Wednesday, November 2, 2011
Lopez: I was there to help the children
“I don’t have a gang, I have a team,” Jose Lopez, Durham’s Police Chief, corrected me during a recent phone conversation. He was correct to bring to my attention that I used the term gang to describe the police in my last column. I used it to express the angst among many who view the police as street thugs in uniform. Okay, I went a bit over the top with that one.
Lopez went on to set the record straight about a comment he made at a recent meeting held at the Shepherd’s House United Methodist Church on North Driver Street. The meeting was called after two toddlers were hit by stray bullets shot from a car. Residents near the shooting are outraged by the events leading up to and following the shots.
In my blog (“Shootings on Driver and Spruce St Force a Discussion about the Elephant in the Room”) I argued that meetings such as the one held that night at Shepherd’s House UMC is circumvented by the presence of known criminals in the room. Those thugs show up intentional about distracting the conversation away from what really matters. To that end Lopez brought insight to why he was present that night.
He informed me that his primary concern in being there was to offer parents resources for their children due to the trauma caused by the shooting. “It was turned into a time to blast the police,” he says. Lopez is rightfully concerned that children may be missing the help they need due to the way the purpose of the meeting was shifted.
Lopez also clarified a statement I made regarding a comment he made. I wrote “He informed the crowd that he doesn’t have time to show up at a community meeting if only two or three people attend. My response to Lopez, stop making excuses and show up.” Lopez stated that his concern is that residents do the ground work necessary prior to the meeting. Members of the Durham Police Department are encouraged to attend community meetings. To gain the most out of those meetings the residents need to partner in a way that assures the maximization of the police departments resources.
The Chief made it clear that he knew the elephant was in the room. “We know who they are,” he stated. “Residents need to find a way to slip word to a member of the police department when they see a person in the room.” In other words, a way needs to be found to keep those elephants from showing up at community meetings. Lopez suggested that they not be invited.
But, let’s go back to the most important point Lopez made. Like the Chief, I’m concerned that parents left void of the services their children need. The trauma created due to violence can have grave implications on the mental health of young people. It is troubling that a more concerted effort hasn’t gone into helping to communicate the services available to those who need it the most.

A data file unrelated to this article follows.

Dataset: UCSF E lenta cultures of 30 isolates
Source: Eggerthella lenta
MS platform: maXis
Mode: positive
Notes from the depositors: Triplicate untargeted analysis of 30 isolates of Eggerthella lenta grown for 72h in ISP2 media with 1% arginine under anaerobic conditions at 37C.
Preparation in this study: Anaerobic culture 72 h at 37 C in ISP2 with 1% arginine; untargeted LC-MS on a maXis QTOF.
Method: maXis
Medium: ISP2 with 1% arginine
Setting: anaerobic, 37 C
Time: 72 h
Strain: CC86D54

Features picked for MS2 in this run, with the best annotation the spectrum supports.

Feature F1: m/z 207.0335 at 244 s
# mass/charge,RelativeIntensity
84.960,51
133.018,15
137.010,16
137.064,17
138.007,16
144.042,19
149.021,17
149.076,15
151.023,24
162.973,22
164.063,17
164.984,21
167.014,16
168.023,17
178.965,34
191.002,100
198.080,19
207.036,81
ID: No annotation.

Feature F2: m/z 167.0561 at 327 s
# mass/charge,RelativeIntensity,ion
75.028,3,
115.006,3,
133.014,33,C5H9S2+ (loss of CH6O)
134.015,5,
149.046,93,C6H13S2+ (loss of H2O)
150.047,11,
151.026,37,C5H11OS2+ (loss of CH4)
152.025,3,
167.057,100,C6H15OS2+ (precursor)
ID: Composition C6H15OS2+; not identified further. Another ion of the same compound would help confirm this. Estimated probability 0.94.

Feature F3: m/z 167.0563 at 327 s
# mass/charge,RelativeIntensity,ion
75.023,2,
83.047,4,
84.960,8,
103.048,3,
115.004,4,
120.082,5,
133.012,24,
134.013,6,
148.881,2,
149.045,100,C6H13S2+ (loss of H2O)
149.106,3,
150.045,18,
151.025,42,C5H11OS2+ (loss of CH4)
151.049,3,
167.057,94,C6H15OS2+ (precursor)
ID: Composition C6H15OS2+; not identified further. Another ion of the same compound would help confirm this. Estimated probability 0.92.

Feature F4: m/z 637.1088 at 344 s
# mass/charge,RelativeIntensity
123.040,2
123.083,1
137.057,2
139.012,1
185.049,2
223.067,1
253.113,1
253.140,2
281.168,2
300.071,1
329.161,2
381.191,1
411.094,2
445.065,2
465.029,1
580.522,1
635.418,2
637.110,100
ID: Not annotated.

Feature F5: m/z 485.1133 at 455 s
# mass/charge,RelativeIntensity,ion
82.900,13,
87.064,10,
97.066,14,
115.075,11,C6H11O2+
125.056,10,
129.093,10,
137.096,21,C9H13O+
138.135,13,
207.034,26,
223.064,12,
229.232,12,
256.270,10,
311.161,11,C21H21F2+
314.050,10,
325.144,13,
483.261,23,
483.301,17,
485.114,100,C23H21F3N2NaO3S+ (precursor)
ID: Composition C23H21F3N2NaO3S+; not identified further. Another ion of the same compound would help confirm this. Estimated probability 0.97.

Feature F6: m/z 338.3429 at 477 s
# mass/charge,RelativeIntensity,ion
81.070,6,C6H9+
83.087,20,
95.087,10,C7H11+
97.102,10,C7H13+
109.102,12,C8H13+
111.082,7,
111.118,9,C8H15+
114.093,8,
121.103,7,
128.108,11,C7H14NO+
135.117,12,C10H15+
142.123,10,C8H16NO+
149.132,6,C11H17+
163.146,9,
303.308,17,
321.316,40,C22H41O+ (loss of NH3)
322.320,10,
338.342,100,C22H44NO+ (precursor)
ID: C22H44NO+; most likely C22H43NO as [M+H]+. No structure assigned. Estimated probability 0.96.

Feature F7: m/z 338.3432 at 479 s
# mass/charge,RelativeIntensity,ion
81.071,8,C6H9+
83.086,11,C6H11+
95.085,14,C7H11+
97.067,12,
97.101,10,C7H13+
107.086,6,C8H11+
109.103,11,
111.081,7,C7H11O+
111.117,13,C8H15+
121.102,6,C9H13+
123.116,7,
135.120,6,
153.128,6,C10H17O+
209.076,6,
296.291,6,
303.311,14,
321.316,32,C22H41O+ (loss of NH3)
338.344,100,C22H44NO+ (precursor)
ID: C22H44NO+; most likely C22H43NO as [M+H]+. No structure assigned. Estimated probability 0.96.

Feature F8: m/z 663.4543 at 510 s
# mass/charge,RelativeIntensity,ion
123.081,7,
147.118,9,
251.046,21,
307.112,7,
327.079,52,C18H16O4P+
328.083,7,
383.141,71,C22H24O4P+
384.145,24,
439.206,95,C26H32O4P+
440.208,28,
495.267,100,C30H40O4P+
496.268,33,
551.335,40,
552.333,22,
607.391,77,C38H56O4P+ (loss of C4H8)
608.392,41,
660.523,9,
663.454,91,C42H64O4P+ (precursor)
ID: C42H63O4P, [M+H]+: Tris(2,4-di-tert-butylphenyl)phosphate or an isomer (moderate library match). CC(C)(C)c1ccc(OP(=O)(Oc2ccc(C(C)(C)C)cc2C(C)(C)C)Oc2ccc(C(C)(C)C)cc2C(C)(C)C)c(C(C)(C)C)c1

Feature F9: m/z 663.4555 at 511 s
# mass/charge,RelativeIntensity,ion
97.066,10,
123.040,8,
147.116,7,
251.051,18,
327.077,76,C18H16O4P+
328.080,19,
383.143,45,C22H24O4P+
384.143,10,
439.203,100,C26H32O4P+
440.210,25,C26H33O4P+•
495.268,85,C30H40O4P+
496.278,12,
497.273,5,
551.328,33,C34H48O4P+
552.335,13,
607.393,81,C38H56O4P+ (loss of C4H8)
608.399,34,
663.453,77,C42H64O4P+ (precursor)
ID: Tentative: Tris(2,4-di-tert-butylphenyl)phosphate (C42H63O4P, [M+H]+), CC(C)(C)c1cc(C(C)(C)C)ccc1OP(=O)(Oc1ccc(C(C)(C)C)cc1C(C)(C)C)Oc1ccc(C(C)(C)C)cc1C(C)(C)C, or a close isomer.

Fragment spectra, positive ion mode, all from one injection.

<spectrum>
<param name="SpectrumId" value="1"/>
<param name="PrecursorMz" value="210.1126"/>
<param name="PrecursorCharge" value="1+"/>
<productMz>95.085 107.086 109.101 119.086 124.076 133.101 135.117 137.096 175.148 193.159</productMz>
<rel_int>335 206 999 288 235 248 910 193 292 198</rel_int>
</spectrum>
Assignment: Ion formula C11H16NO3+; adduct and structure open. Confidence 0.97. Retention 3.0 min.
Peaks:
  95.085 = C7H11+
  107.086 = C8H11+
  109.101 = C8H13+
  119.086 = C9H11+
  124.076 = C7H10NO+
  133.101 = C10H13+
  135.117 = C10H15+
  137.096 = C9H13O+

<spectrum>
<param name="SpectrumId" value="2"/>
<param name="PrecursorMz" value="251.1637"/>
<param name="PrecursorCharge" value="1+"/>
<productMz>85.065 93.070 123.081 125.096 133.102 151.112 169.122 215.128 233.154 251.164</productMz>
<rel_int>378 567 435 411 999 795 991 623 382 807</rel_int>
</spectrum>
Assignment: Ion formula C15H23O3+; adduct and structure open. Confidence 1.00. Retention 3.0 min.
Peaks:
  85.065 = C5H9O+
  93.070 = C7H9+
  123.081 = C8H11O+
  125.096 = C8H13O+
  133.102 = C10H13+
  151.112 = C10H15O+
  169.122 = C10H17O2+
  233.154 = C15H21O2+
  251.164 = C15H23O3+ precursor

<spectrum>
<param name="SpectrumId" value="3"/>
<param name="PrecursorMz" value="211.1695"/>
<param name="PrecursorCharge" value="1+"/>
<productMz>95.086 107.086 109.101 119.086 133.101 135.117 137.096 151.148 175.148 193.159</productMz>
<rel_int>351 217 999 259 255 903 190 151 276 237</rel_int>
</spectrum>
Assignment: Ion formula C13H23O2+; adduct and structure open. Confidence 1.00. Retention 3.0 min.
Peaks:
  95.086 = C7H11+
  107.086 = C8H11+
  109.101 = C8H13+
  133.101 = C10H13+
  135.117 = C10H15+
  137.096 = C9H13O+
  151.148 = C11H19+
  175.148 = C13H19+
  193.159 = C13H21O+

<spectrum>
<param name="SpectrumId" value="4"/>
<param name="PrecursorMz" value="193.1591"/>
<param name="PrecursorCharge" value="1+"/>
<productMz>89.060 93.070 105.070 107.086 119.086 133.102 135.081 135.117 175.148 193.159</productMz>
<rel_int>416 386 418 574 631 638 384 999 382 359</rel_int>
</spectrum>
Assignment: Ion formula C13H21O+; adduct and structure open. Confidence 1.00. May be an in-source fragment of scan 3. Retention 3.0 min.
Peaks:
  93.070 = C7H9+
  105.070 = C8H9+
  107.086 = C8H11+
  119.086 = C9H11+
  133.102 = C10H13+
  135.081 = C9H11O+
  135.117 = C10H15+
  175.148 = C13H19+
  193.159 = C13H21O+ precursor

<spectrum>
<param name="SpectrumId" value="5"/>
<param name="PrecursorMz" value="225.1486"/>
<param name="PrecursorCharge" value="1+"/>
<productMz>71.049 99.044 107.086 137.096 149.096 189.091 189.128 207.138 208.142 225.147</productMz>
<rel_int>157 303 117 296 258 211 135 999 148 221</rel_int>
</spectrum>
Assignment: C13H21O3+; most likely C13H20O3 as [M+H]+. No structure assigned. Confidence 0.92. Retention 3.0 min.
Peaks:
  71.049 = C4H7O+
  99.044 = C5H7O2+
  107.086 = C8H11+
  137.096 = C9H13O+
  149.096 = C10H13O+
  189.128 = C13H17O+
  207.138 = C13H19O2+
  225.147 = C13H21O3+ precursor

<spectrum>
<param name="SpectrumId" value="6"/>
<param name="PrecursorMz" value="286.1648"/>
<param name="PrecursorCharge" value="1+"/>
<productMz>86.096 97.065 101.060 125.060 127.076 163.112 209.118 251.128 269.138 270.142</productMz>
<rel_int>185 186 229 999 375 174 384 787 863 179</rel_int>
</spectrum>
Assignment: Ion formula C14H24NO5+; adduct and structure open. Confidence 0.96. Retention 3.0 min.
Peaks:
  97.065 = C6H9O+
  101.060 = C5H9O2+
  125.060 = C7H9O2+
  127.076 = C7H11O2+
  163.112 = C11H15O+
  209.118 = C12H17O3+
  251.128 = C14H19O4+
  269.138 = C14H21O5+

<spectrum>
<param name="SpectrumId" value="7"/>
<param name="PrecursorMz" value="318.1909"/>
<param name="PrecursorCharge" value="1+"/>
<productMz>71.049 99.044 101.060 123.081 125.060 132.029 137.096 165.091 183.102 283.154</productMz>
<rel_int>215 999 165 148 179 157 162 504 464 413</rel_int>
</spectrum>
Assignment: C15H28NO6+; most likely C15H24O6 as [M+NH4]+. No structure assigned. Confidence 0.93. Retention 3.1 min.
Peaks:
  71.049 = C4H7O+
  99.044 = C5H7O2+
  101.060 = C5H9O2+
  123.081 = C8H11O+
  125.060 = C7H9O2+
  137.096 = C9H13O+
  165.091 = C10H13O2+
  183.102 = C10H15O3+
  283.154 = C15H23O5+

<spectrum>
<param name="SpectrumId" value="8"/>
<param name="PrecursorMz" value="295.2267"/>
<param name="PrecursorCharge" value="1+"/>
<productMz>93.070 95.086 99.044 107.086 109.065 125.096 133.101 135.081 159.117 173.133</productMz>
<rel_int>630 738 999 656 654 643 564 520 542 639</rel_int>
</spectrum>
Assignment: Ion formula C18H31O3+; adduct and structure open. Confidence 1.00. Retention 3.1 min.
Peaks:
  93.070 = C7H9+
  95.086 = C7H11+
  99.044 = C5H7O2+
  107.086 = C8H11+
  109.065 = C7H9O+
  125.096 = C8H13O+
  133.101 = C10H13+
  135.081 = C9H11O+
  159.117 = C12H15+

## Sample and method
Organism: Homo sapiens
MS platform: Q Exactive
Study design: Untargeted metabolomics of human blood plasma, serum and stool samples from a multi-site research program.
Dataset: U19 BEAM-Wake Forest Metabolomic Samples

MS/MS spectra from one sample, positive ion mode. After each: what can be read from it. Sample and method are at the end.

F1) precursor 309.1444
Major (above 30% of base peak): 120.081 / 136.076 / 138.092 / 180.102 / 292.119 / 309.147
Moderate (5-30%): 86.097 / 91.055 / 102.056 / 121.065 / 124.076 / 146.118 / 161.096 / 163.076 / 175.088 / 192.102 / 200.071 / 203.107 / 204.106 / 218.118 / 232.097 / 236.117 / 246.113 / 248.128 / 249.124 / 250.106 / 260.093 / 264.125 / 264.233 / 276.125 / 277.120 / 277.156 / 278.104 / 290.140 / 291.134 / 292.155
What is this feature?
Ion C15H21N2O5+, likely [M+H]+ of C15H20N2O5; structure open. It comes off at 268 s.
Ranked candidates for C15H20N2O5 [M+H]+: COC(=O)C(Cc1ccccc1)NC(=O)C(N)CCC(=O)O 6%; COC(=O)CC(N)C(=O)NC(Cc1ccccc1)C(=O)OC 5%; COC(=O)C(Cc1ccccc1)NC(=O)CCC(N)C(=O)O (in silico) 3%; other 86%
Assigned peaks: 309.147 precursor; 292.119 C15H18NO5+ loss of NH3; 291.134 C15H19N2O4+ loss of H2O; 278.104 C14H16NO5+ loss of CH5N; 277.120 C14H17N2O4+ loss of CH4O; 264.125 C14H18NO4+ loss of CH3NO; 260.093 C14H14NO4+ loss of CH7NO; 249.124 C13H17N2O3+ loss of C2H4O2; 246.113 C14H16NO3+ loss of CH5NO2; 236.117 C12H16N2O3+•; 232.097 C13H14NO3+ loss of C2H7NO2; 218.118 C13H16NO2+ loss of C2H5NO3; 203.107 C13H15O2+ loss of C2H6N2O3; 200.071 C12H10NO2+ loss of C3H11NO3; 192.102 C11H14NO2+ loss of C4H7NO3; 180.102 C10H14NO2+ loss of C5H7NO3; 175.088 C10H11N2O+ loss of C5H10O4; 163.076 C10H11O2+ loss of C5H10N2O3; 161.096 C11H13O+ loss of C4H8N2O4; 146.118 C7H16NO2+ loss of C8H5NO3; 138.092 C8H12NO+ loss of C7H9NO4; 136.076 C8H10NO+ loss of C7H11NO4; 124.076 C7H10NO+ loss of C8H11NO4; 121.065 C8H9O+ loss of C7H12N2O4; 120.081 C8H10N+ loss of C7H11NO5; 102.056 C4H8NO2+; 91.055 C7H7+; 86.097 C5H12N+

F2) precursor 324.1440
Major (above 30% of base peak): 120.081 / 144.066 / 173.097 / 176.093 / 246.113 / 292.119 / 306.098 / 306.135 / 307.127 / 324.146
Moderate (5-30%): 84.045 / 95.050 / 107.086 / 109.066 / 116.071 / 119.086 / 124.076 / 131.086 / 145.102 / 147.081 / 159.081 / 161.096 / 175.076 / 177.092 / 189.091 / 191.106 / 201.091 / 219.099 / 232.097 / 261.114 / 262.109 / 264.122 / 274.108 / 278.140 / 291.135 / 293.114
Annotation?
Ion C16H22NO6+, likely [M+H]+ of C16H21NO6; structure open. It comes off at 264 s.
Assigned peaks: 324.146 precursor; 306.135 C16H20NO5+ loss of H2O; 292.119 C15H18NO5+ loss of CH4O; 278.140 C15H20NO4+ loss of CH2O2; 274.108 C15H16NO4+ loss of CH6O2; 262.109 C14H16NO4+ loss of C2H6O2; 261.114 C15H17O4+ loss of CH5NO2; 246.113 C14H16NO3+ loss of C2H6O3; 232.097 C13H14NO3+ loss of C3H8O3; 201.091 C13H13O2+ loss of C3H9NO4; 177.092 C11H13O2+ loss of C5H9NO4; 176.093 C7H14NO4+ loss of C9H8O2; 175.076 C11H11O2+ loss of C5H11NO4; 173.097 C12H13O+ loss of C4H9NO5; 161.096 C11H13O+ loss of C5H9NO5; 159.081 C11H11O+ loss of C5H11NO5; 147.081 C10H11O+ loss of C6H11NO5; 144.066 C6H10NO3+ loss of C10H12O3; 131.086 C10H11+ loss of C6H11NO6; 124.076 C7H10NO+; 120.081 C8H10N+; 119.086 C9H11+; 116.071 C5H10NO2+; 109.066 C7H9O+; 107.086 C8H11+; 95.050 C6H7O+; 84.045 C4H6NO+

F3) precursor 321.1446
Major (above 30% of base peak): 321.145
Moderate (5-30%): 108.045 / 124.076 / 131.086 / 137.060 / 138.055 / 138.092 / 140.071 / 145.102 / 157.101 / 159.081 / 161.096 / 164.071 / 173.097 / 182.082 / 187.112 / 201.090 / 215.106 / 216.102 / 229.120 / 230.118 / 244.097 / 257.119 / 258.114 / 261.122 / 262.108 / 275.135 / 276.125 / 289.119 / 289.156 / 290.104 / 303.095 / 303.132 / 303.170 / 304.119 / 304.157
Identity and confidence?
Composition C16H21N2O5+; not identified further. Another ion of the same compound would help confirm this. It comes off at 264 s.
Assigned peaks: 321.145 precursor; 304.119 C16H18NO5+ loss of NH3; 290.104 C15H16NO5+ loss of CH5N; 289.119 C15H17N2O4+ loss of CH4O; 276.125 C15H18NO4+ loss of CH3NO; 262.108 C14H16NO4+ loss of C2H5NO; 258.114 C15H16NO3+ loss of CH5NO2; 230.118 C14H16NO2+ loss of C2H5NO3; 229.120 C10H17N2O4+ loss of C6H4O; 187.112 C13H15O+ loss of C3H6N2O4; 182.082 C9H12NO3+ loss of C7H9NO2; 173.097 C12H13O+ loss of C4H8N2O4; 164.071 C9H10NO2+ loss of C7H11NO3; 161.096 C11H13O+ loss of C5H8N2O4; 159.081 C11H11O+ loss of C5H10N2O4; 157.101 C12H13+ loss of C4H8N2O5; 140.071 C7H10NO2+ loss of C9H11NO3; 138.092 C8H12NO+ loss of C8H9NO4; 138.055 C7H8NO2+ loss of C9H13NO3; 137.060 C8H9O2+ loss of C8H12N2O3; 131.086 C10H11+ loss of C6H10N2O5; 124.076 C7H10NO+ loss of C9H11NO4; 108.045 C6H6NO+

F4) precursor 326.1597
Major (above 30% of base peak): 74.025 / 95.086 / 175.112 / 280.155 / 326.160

Lopez indicated that he was present to promote the work of the North Carolina Coalition Institute (NCCI). The police department has partnered with this state project to offer counseling to youth. I wonder how many parents have taken advantage of those services. I wonder how many consider what is happening as normative for a child growing up in their neighborhood?
It’s not normal. It’s traumatizing and needs to be dealt with swiftly. Parents should to be made aware of the $5.4 million grant awarded The Durham Center. The Center for Child and Family Policy (CCFP) at Duke University helped The Durham Center secure the six-year federal grant from the Substance Abuse and Mental Health Services Administration (SAMHSA). The project, called BECOMING (Building Every Chance Of Making It Now andGrown-up), focuses on services for 16- to- 21- year-old youth moving between juvenile and adult service systems.
What that grant fails to address is the growing population of youth suffering with Post Traumatic Stress Disorder (PTSD). Services are offered through The Center for Child and Family Policy (CCFP) at Duke, the Carolina Partners in Mental Healthcare and the Carolina Partners in Counseling, but have parents found a way to access these services? And, if so, are parents able to afford the price?
Solving and reducing crime is the job of the police department. Chief Lopez brought has brought to the forefront an issue that can’t be placed on the backburner. The youth who witness crimes need counseling.
Maybe it’s because the Chief knows what happens when young people fail to receive mental health services. He locks them up down the road. Maybe, just maybe, some crime could have been avoided if that person locked up had received some counseling years ago.
In the meantime, let’s try to stay focused the best we can.